Rents, yields and prices set to rise in London, says new analysis
House prices in London are set to bottom out by the end of 2020, mainly due to improving rental yields, a new analysis suggests.
According to Doug Shephard of Home.co.uk rental yields fundamentally underpin home prices in the capital and now a long period of decline has halted so, combined with falling prices, yields are rising again.
‘During London’s recent property boom, house prices soared ahead of rents. Investment fever drove prices up more than 50% in just five years. Meanwhile, rents rose only 10% over the same time period, causing yields to collapse,’ he explained.
The report says that prices have fallen by around 2.3% over the last year while rents have jumped by 4.3%. Moreover, rent hikes are accelerating due to a scarcity of rental accommodation.
It points out that low yields, sliding capital values, higher taxation and regulation have all served to disincentivise investors from buying more properties. And the combination of factors has been encouraging many landlords to leave the rental market altogether, hence the drop in available properties to let, caused by a steep fall in supply of 21% over the last 12 months.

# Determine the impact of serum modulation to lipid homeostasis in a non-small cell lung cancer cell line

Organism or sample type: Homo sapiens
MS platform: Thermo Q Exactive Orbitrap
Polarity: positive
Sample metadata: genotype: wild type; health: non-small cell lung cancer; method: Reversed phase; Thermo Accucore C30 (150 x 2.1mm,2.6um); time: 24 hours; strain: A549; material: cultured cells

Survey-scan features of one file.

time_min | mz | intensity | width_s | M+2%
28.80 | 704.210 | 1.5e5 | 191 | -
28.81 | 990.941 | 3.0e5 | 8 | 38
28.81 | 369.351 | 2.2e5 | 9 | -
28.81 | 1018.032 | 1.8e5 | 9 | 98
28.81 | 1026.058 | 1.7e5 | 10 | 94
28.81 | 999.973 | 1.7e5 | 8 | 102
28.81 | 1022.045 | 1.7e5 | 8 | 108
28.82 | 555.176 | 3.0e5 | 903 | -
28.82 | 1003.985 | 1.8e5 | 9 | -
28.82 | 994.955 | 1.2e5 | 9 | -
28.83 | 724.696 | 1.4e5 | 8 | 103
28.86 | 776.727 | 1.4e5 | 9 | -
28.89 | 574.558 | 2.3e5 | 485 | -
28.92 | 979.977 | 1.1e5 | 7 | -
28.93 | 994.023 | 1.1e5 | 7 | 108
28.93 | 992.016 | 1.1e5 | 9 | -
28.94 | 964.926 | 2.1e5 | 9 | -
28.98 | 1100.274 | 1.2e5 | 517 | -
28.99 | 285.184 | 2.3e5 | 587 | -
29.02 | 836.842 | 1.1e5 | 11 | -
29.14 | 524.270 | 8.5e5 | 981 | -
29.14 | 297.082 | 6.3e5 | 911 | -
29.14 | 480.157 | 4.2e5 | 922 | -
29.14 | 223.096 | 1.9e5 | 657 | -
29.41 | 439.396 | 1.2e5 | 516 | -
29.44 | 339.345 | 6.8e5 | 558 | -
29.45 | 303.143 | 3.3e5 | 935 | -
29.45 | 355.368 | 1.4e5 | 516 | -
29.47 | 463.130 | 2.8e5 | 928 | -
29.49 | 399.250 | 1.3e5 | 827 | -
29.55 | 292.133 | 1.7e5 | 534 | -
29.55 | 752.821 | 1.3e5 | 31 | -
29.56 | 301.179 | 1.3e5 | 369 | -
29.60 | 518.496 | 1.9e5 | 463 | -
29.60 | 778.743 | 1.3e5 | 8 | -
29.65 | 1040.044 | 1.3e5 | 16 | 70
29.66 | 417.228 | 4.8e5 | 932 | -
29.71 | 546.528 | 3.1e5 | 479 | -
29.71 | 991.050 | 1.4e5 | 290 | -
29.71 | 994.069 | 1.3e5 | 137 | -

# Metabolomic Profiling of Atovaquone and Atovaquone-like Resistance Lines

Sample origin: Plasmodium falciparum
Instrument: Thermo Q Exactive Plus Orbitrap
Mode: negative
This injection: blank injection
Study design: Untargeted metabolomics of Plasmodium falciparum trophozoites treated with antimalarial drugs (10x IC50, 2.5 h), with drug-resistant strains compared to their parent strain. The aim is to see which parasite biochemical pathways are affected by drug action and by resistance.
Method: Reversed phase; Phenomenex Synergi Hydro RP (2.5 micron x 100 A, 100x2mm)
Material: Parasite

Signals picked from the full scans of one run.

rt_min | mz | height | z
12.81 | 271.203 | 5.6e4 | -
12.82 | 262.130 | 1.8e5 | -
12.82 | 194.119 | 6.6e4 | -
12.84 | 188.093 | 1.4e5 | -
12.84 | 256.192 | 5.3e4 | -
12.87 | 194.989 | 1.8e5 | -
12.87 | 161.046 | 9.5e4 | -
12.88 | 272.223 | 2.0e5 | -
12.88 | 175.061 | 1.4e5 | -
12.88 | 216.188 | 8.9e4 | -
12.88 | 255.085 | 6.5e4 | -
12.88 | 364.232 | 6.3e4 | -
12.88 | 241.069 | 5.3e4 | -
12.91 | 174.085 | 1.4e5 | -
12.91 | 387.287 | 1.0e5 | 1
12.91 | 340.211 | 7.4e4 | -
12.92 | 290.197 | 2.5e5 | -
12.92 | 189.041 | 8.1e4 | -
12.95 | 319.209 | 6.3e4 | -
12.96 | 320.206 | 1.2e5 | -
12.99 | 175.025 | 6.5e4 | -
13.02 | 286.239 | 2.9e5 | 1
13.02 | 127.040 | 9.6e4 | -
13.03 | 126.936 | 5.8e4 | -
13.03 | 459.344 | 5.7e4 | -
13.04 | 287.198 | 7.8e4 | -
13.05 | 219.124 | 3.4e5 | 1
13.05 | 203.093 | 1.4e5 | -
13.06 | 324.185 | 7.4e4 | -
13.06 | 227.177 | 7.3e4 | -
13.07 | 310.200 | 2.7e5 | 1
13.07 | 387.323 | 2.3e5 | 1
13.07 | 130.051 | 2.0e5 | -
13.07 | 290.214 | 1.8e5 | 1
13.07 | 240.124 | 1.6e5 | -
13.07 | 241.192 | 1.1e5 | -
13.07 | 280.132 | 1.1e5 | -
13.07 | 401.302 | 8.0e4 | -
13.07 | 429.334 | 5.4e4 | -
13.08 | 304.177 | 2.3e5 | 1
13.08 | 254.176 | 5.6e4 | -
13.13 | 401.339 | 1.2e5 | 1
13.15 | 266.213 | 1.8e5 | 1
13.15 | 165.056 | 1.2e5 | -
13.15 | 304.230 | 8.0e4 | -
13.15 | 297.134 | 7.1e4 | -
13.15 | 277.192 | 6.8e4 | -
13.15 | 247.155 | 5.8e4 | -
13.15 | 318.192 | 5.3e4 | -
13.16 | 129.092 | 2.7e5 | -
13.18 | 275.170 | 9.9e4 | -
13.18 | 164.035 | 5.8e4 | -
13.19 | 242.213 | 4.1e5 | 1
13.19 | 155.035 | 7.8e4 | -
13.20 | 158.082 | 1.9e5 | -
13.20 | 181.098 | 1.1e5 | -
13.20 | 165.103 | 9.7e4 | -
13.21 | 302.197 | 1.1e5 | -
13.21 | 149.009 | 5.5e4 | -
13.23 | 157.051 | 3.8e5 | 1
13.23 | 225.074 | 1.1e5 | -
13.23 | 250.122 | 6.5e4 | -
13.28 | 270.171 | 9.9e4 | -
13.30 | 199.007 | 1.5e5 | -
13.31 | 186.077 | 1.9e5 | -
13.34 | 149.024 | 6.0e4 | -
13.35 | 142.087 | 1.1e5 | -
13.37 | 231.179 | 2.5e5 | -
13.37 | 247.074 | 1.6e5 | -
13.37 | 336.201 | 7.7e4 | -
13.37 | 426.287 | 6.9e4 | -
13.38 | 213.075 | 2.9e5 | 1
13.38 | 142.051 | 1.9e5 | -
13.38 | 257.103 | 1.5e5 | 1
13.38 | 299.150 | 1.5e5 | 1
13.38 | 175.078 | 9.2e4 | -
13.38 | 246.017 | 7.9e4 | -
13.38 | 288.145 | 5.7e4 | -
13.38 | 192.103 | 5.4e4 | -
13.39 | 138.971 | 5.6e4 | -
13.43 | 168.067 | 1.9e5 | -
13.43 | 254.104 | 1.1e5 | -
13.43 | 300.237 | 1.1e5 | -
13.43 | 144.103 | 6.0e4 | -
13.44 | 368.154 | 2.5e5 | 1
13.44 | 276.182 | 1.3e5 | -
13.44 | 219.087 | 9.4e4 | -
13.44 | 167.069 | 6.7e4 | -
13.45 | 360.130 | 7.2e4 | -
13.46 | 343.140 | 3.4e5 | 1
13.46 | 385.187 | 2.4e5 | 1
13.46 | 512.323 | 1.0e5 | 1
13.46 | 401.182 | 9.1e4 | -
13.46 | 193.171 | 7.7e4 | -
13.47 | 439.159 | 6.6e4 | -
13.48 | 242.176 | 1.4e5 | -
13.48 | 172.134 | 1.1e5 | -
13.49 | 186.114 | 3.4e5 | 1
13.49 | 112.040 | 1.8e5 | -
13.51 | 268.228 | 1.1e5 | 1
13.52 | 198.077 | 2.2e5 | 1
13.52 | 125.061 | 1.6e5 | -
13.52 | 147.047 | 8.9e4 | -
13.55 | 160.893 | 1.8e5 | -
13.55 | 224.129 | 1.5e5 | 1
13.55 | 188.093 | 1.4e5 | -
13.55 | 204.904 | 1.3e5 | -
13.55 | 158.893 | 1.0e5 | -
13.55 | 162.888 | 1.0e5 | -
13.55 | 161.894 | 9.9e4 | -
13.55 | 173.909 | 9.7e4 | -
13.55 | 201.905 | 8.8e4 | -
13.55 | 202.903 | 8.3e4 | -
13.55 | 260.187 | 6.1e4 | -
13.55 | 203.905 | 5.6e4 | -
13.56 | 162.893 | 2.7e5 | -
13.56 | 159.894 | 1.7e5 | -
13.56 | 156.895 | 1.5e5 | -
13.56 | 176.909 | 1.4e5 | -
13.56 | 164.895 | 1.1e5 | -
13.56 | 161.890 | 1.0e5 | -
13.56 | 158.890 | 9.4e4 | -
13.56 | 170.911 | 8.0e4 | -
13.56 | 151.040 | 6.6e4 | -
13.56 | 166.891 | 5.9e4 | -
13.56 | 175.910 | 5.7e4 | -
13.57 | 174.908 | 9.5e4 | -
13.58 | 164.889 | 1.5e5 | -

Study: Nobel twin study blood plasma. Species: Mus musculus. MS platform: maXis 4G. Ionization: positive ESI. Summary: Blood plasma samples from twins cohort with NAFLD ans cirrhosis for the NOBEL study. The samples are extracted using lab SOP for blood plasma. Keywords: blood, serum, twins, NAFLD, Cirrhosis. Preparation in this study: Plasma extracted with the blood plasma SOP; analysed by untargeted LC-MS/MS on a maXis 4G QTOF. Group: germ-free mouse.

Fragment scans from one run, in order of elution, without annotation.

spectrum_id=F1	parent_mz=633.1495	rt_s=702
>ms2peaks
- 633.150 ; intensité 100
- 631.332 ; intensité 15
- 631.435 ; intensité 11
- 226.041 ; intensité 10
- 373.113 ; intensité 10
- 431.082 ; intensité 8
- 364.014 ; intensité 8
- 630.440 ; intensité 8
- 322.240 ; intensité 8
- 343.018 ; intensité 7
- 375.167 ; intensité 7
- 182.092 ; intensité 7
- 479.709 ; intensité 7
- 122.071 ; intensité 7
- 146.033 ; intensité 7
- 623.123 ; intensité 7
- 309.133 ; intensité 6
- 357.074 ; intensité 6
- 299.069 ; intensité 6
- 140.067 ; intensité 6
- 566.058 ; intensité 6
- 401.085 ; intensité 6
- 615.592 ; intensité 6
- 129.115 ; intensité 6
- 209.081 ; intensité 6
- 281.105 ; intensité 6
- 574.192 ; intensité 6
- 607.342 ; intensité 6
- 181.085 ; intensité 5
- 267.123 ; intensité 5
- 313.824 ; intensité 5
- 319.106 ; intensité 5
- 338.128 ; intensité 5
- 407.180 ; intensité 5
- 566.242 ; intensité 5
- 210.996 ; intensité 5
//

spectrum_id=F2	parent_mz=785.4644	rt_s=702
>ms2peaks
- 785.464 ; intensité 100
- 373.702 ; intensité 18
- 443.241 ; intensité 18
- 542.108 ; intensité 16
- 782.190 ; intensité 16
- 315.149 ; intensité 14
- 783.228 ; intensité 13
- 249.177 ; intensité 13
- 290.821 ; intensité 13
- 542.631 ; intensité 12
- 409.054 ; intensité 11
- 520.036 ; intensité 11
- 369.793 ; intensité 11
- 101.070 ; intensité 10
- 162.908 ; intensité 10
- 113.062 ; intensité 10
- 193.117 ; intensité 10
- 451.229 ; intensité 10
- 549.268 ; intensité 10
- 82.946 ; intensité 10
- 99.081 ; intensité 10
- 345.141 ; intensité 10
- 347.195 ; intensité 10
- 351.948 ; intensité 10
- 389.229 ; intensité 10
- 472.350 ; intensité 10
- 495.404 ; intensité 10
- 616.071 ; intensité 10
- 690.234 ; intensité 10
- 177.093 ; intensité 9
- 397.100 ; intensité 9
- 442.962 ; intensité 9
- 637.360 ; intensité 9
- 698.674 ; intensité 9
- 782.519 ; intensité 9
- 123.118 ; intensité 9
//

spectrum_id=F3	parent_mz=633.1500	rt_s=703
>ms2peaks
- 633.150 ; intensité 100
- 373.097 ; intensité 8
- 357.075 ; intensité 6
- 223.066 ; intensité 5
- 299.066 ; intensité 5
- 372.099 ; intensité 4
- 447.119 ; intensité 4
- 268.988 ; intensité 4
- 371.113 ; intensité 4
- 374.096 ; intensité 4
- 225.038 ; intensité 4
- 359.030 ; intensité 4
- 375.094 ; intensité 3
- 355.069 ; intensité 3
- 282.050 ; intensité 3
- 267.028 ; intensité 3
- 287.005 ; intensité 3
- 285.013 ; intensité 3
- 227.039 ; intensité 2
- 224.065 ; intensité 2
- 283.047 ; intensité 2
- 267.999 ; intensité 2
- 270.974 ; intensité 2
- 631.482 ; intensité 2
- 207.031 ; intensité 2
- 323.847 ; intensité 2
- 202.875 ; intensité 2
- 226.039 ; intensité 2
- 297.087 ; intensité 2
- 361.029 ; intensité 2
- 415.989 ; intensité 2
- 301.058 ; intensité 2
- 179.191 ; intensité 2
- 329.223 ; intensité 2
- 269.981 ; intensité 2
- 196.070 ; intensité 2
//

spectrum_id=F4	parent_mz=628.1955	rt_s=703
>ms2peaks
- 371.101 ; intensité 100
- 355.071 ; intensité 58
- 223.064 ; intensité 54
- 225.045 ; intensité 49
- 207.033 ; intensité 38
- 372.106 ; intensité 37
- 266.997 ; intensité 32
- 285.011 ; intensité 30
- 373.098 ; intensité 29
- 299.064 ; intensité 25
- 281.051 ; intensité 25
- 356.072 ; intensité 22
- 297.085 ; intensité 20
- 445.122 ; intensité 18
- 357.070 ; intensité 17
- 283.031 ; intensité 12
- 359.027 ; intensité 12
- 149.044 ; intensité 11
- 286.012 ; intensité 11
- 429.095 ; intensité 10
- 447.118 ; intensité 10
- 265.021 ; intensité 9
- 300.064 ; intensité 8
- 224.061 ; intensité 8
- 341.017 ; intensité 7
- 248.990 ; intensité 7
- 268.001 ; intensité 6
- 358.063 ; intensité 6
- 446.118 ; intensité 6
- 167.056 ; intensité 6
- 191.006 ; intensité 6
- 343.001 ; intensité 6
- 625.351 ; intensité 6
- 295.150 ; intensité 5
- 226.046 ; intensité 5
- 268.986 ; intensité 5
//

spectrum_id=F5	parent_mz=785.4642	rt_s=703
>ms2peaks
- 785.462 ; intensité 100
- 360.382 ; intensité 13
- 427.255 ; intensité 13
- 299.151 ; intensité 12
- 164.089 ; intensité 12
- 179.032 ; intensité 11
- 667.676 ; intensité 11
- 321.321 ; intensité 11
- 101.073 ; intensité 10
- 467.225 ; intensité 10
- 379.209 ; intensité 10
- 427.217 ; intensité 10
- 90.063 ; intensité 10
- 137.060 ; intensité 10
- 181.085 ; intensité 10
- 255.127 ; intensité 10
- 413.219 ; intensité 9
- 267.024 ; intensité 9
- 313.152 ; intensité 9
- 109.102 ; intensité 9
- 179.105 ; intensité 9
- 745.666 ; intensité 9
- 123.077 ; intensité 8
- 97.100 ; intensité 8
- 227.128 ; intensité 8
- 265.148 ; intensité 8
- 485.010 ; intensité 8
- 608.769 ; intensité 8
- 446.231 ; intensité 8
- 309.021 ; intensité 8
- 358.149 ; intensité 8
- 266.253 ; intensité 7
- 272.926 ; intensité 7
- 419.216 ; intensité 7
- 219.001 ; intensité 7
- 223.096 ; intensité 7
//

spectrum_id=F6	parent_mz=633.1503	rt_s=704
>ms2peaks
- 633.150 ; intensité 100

For the time being, the typical gross yield in London of 3.7% remains too low to be attractive and yields in prime central London locations are even worse, making buying a home to rent far more lucrative in other UK regions.
Across England and Wales, the average yield in August is 4.7% while in Leeds, for example, the typical yield is a far more attractive 6%.
Looking at the counter trends of sliding prices and surging rents in London, the firm estimates that rental yields could reach as high as 6% by the end of 2020 which Shephard believe is sufficiently attractive returns to trigger significant reinvestment and thereby stabilise property prices.
‘We expect some significant rent hikes over the next two years as tenants compete to secure a home in the capital, and this will accelerate the rise in yields,’ said Shephard.
‘Sufficient yield recovery will prompt landlords to invest once more in London’s vital Private Rented Sector although, should rent controls be imposed, they will almost certainly stay away,’ he added.